The toll in deadly rainfall that has devastated parts of Japan with flooding and landslides rose Tuesday to 122, as hopes faded that further survivors could be found.
Dozens of people are still missing, and with the rains finally letting up on Monday, rescue workers were able to reach previously cut-off places where authorities fear more bodies may be trapped beneath debris.
With the toll mounting, Prime Minister Shinzo Abe cancelled a four-country foreign trip, and he was expected to visit the disaster-hit region later this week.
Over 70,000 emergency workers have been deployed to dig through flood waters and the aftermath of landslides that have transformed the landscape in parts of central and western Japan.
But four days after the worst of the rains began, hope was starting to fade that the search would find new survivors.
“I have asked my family to prepare for the worst,” said Kosuke Kiyohara, 38, as he waited for word of his sister and her two young sons in the town of Kumano.
At the end of last week rivers engorged by more than a metre (three feet) of rain burst their banks, engulfing entire villages and forcing people onto rooftops to await evacuation by helicopter.
Hillsides gave way under the weight of water, with deadly landslides crushing wooden houses and erasing roads.
– Search for survivors –
Government spokesman Yoshihide Suga said 73,000 police, firemen and troops were taking part in the rescue effort, with 700 helicopters deployed to help.
In Kumano, soldiers and other emergency workers were using diggers to clear crushed cars and mangled homes and chainsaws to cut up tree trunks.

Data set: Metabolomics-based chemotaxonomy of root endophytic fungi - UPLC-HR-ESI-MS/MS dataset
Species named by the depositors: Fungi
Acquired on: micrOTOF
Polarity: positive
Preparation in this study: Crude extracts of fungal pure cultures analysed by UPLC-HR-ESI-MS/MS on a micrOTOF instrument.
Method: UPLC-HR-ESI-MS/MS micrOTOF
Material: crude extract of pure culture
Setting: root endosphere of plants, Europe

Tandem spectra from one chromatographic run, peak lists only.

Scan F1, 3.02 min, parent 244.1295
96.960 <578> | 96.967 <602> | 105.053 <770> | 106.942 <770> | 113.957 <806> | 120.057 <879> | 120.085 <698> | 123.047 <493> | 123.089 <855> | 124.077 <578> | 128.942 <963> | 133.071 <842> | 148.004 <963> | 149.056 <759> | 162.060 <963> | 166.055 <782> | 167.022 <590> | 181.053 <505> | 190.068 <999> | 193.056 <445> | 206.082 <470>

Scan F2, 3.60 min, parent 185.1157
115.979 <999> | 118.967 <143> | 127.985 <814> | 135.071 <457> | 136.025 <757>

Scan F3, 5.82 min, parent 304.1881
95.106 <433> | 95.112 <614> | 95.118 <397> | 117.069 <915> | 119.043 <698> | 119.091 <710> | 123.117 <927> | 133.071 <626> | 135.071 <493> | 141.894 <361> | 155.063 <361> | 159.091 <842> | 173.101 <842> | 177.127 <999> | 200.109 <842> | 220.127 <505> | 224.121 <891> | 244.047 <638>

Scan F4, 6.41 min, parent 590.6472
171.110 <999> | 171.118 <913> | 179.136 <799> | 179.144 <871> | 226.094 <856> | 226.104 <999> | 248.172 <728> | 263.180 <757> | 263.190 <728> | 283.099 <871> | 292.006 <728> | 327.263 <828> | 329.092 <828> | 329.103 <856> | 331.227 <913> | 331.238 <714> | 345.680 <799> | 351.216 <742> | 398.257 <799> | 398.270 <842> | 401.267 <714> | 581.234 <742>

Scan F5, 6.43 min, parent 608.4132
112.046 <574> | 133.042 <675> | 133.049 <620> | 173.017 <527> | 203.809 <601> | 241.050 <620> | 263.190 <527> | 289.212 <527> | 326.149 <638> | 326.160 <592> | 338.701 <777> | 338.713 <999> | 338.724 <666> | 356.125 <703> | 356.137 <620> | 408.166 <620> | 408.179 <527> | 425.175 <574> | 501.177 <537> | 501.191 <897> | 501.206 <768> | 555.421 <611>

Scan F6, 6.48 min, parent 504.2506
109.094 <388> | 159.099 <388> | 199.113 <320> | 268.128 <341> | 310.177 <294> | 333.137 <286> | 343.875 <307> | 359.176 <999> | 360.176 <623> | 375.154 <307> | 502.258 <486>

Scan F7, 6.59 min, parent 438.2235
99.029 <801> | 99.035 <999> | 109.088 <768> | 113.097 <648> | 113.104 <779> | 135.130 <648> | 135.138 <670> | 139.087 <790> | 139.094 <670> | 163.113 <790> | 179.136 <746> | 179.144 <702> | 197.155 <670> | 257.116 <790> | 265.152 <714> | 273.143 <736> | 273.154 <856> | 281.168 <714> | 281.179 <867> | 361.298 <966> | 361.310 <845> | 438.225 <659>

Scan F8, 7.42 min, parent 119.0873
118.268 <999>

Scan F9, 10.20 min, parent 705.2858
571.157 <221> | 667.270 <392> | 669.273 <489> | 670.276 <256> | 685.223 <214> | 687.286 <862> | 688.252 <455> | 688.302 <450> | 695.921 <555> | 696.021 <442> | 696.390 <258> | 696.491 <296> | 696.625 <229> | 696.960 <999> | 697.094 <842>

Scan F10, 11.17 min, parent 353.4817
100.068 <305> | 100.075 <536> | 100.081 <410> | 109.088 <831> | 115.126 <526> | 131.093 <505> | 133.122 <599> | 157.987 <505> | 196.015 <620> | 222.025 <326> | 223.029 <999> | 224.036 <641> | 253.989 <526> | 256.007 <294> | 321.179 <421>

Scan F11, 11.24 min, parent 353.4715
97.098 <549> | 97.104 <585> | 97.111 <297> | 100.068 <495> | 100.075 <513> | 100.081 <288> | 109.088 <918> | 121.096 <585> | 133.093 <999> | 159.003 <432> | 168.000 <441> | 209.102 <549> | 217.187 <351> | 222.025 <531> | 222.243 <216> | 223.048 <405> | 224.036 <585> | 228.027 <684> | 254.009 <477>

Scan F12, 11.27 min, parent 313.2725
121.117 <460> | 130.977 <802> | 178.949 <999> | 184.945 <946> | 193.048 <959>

But they were moving carefully, looking as they went for survivors, or the remains of those killed in the disaster.
– Landslide risk –
Even as the rains let up, authorities warned the downpours had loosened earth on hillsides and mountain slopes creating new risks.
“We urge residents to remain cautious about possible landslides,” a weather agency official told AFP.
And with many people stuck in modestly equipped shelters with few possessions, or living in damaged homes with no running water or electricity, the rising temperatures posed a new problem, authorities said.
At one point around five million people were told to evacuate, but the orders are not mandatory and many people remained at home, becoming trapped by rapidly rising water or sudden landslides.
Naoaki Ogawa, 68, was still at home with his wife, daughter and grandson on Friday night, when they saw a wave of mud carrying trees and cars with it tumble down the hill above and engulf the neighbouring house.
They tried to flee by car, but were trapped when a second wave swept down just in front of them, swallowing three cars.
They were rescued hours later, and returned to the town on Monday, where Ogawa found his telephone, filled with calls from concerned relatives and friends.